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Sharing Memories Of Teaching & Helping Children Shine With Daryl Hatch & Rita Smith
photo providedDaryl Hatch and Rita Smith are passionate about children, education and between the two have over 60 years of memories from the classroom to share!
photo providedLearning takes place not only in the classroom but in the community as well. Daryl Hatch and her students were often out and about learning and growing together.
Tuesday July 8, 2014
By Cookie Steponaitis
Rita Smith and Daryl Hatch have an awful lot in common. They share careers in education in the same school district that span a total of fifty-three years. They share a passion for children that continues to this day through their community work and volunteerism. And, most importantly they share a family and are proud grandmothers of teens spanning senior year to elementary school. It is impossible to separate Rita and Daryl from their family, their love of children and their belief in the power of education.
Rita Smith grew up in Barre and like many young children dreamed of one day being an archaeologist and traveling the world looking for bones and clues from the past. “Well, let’s just say,” expressed Rita, “that in my day girls’ didn’t do those things. It was not ok.” Given the traditional career choices for women of nursing or teaching, Rita went off to Johnson State College and found not only a career but a passion that has not dimmed over time. Rita entered the classroom in 1963 and credits Dr. Doris Spencer, a faculty member at Johnson State College for being important in providing her with tools to be a teacher. “We spent a great deal of time on methods of how to teach,” reminisced Rita. “My first year in Colchester schools I had thirty one first graders in my classroom and not one of them had been to kindergarten.”
Rita has a career that spanned thirty-four years in the classroom and taught first, second and third graders to not only read, write, add and much more but to play, dream and explore. While sharing memories of students not only taking pride and pains with their writing and assignments Rita stressed that even to this day while the tools of how teachers operate have changed, what defines a teacher has not. “A teacher is someone who can find the best in each child and help them grow into it,” shared Rita. She volunteers at the Ferrisburgh Central School as a writing tutor for grades five and six and sees the same needs in the older children that were a part of daily life with her younger charges for so many years. “Children keep coming,” expressed Rita. “They look up to you for support and also for the recognition that they need to be children and be able to play.”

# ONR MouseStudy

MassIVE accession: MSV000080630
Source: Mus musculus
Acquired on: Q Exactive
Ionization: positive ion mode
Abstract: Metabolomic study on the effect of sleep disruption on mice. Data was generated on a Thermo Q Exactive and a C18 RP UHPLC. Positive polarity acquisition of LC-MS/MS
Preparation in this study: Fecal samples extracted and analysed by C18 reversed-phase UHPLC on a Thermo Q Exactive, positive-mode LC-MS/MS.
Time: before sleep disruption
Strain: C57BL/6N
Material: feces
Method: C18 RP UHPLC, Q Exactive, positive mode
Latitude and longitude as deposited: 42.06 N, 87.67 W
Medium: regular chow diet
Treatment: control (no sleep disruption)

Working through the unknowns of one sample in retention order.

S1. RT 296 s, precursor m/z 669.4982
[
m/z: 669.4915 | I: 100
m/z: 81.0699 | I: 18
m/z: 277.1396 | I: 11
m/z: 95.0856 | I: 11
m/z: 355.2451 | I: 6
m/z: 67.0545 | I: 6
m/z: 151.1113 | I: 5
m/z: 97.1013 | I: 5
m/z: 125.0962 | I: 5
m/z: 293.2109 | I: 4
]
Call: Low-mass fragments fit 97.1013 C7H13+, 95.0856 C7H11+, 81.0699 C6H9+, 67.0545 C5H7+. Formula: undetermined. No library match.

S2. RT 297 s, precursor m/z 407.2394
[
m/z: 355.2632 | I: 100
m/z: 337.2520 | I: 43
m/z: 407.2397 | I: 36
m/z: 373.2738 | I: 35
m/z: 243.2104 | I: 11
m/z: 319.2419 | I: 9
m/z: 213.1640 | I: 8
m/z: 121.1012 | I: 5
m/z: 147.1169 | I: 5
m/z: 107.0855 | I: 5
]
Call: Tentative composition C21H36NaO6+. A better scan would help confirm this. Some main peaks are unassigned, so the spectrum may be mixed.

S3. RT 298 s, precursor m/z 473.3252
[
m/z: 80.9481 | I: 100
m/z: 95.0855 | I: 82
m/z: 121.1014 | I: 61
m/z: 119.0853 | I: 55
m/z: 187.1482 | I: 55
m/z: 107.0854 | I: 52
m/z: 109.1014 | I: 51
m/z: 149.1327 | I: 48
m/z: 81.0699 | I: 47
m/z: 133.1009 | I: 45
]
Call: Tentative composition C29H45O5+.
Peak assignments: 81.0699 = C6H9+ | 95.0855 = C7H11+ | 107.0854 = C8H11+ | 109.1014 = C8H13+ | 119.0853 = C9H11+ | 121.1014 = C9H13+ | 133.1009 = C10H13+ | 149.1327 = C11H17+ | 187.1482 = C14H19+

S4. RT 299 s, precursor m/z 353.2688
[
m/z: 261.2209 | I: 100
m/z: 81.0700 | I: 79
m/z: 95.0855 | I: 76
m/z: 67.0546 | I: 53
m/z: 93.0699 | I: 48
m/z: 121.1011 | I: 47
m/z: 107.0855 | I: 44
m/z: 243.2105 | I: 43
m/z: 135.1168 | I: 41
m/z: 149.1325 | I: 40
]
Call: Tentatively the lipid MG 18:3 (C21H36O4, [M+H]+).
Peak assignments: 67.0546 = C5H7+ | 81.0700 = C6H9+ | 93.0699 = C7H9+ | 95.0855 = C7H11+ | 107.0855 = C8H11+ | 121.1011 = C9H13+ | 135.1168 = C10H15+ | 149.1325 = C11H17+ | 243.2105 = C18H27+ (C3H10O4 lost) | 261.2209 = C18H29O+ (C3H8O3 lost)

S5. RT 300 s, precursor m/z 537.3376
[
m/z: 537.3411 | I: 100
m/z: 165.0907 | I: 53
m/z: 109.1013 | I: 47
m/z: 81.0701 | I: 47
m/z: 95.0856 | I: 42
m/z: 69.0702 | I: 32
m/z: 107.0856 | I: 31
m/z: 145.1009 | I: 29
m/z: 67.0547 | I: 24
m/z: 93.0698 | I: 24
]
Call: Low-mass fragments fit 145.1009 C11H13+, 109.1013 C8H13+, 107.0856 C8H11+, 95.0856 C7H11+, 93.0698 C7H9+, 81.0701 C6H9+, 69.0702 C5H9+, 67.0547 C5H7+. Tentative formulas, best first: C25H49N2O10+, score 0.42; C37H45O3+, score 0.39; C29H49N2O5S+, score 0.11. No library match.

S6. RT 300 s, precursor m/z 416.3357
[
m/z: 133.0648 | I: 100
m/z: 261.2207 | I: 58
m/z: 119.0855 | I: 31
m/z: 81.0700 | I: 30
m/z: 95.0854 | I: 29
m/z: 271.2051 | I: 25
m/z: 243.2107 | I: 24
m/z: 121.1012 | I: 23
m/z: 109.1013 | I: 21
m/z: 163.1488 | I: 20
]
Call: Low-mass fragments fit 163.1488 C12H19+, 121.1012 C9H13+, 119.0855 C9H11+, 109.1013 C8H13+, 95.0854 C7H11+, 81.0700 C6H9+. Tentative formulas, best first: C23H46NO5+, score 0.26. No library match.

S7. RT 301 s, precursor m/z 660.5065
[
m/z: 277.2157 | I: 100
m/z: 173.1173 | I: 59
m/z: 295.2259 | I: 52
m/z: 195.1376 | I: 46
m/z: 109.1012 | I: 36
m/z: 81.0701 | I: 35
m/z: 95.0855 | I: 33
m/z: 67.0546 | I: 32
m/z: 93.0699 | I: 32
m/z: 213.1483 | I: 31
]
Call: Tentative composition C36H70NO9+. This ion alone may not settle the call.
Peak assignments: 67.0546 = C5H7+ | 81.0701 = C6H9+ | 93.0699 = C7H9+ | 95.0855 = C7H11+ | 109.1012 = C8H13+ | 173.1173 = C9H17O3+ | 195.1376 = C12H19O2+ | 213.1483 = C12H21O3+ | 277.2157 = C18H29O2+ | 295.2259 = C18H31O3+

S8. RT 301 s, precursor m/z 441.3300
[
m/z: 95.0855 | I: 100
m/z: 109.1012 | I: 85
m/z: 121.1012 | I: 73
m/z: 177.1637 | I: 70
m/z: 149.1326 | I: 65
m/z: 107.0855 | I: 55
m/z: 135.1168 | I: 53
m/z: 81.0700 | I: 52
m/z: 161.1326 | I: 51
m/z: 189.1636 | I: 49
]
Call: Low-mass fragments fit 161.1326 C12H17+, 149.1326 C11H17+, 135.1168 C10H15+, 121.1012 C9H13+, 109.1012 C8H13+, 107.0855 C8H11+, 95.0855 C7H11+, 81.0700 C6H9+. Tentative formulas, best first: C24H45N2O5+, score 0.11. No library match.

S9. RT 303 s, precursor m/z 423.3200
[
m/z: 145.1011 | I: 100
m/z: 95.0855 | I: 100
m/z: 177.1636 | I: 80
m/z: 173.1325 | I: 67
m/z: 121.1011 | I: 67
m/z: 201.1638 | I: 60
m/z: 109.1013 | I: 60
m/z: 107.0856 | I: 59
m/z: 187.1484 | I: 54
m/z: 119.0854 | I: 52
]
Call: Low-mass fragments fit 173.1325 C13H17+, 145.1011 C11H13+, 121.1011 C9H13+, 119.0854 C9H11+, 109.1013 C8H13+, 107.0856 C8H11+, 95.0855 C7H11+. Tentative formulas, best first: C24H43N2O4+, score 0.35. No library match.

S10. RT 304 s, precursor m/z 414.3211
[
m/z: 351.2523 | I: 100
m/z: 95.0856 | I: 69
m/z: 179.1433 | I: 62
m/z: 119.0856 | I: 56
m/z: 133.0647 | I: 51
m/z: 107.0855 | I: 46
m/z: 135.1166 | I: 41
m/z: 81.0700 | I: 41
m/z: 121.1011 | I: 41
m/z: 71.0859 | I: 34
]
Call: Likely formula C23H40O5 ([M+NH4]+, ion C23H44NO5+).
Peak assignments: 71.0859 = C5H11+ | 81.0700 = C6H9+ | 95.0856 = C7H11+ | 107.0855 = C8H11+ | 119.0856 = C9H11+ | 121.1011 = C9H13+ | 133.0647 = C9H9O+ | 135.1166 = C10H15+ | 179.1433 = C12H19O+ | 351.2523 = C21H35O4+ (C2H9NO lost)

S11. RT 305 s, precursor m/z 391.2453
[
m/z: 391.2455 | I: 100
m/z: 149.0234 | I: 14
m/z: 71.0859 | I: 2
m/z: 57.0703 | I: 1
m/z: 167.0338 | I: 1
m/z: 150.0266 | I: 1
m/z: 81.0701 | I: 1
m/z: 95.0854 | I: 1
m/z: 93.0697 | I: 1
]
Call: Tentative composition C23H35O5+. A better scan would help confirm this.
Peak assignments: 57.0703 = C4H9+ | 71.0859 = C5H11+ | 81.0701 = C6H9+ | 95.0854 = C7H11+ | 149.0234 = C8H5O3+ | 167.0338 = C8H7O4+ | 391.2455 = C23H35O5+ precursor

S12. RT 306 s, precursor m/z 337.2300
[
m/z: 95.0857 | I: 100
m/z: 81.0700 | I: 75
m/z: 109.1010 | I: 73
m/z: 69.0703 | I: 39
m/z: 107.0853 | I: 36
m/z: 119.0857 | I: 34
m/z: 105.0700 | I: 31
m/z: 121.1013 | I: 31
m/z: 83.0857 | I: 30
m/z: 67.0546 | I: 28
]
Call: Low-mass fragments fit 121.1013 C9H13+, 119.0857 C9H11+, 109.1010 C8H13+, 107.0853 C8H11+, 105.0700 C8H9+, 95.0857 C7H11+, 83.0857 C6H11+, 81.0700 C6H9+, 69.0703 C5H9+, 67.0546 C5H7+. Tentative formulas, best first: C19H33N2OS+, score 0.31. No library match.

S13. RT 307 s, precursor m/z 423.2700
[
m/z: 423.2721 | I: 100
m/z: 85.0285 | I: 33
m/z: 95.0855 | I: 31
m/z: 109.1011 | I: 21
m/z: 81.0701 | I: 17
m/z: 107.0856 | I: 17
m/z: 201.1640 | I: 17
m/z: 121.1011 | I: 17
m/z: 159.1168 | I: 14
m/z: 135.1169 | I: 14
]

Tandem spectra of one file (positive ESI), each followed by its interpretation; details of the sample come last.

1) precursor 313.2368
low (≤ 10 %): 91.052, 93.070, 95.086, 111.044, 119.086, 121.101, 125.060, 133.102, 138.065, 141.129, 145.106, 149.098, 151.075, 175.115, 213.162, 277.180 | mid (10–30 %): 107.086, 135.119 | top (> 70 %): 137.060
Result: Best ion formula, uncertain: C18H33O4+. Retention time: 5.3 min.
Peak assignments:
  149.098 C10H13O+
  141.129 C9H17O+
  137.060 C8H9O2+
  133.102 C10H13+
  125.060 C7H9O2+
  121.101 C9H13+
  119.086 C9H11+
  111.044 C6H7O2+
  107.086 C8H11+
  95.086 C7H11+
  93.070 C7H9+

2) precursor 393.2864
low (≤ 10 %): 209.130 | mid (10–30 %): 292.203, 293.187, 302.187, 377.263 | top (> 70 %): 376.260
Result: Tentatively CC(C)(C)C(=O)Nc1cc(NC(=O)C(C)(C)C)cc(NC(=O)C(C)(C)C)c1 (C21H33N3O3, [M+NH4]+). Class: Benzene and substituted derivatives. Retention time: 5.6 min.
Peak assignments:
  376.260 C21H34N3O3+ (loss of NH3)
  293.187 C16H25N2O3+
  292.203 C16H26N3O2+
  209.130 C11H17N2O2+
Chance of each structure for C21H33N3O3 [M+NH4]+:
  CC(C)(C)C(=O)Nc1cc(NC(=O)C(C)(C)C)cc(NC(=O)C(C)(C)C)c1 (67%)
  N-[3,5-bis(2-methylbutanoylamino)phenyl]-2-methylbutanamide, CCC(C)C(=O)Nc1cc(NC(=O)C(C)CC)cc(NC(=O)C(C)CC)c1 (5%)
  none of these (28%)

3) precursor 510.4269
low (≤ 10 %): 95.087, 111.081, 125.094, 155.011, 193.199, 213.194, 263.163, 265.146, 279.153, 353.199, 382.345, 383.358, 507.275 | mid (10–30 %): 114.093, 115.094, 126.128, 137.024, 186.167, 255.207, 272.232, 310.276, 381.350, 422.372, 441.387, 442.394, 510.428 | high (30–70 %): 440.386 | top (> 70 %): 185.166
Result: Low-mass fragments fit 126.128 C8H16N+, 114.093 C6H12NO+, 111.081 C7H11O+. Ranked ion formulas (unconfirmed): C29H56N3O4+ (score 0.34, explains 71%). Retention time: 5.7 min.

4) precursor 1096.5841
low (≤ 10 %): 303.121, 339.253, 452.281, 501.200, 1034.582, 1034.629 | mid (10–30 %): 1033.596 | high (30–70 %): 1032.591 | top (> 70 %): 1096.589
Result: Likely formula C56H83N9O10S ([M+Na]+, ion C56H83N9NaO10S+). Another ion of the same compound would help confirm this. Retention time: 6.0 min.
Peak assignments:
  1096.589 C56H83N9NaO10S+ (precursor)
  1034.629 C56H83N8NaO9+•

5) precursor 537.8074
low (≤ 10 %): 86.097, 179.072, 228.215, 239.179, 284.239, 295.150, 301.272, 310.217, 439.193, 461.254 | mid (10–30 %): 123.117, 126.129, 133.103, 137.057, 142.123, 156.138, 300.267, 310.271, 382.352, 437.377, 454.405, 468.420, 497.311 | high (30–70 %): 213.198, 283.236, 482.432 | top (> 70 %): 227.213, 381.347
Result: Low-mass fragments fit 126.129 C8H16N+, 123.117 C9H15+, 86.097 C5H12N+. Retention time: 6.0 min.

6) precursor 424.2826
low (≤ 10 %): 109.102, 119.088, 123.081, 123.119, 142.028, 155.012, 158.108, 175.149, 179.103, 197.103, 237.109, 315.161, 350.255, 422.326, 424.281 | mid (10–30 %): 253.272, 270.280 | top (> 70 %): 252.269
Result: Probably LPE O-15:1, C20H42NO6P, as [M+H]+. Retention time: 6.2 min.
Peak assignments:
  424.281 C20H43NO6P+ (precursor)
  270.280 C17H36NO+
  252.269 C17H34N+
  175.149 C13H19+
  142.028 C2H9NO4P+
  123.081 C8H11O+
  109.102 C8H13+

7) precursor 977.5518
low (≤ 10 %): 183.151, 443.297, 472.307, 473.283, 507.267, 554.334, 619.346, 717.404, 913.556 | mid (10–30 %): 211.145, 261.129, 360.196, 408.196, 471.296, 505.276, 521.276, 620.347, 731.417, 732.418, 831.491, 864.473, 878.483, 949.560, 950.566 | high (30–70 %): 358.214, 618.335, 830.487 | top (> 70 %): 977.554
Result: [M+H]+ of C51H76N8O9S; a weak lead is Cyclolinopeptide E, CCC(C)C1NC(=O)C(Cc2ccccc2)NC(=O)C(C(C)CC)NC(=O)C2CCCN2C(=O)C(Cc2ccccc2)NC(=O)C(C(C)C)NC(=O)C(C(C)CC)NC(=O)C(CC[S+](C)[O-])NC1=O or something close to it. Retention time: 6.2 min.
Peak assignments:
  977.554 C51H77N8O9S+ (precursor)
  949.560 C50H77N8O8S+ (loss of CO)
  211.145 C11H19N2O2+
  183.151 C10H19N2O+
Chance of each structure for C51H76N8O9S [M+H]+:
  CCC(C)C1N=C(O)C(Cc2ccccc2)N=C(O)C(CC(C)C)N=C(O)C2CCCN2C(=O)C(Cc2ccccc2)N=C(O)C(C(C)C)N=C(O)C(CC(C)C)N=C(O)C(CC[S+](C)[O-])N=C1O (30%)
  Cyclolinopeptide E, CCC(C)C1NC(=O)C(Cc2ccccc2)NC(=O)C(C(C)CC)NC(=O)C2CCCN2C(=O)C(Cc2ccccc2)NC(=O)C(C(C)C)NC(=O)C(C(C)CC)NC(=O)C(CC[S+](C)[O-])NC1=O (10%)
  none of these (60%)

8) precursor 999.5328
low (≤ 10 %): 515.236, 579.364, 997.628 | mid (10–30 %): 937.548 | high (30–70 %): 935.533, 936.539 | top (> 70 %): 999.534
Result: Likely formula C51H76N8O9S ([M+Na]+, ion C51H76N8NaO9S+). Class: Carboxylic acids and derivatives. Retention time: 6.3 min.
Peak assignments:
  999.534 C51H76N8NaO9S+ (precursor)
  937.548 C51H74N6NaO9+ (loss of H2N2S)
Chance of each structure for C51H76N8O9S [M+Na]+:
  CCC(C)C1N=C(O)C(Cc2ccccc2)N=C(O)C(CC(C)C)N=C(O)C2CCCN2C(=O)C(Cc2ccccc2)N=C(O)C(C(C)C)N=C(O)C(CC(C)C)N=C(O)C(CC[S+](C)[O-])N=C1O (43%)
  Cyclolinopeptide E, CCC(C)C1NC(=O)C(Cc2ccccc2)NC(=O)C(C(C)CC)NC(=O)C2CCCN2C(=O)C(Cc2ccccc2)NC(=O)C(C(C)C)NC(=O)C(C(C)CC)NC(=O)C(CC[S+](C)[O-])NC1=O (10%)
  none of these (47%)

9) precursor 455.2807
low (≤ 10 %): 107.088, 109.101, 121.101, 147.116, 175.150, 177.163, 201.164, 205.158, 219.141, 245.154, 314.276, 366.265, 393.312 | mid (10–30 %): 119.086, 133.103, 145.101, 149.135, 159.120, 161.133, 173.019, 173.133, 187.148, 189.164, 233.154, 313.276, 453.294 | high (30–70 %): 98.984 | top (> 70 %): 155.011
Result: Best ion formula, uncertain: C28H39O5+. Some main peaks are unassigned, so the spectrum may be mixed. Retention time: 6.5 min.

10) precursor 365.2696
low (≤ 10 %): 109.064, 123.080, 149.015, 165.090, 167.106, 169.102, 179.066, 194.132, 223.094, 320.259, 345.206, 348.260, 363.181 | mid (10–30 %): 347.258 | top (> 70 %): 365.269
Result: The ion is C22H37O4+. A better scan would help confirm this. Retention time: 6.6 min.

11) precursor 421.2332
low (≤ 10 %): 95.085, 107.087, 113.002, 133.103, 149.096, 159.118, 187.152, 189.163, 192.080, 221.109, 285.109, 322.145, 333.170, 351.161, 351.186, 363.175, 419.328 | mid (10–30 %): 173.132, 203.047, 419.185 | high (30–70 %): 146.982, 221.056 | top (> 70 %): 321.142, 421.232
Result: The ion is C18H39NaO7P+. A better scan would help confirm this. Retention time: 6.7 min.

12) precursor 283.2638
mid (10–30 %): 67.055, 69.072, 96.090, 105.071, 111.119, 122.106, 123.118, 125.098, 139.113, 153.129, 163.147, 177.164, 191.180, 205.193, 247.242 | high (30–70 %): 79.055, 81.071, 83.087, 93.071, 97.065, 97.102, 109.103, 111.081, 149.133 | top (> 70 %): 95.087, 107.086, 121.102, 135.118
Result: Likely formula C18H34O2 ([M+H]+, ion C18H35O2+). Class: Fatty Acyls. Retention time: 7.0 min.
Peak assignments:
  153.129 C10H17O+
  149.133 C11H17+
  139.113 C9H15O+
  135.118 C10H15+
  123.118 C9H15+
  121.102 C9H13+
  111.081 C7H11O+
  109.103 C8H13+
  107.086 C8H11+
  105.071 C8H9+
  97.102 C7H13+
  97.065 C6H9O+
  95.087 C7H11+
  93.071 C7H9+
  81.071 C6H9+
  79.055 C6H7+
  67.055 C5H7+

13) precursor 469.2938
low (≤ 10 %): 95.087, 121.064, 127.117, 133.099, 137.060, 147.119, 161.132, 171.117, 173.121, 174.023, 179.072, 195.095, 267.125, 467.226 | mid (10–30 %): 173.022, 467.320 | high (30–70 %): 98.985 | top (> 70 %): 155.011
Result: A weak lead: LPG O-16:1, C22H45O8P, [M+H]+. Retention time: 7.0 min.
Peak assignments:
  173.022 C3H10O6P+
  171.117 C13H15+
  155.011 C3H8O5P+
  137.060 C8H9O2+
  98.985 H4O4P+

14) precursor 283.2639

Sitting at the table and also sharing memories was Daryl Hatch who has a twenty-five year career in ANWSU but at the older end of the spectrum. “I was hired right out of college by Bob Twiss and was put into 10th grade English,” commented Daryl. “I left to raise my children and returned to the Middle School when my youngest entered high school. I told her it was to spy on her.” Daryl, like Rita came to education as a career because teaching was a field open to women and offered a respectable living. Hatch had many good teachers but credits her interest in two who inspired her. “My fifth grade teacher at Vergennes Elementary was Cora Rock,” explained Daryl. “She was a no-nonsense woman who believed in me as a student. She had me tutor other students and gave me the confidence in my ability to learn and solidify my learning by teaching another. I was so indebted to her that I invited her to my college graduation. My other teacher who inspired me was one of my high school English teachers- Mr. Armand Crevier. He made every class an event. He brought literature to life by acting out scenes and jumping onto his desk, gasping Caesar’s last breath in a death throe and illustrating eternity by drawing a chalk line around the room and then throwing the chalk out the window. He taught me that a teacher has to be a bit of an entertainer to make the subject matter interesting.”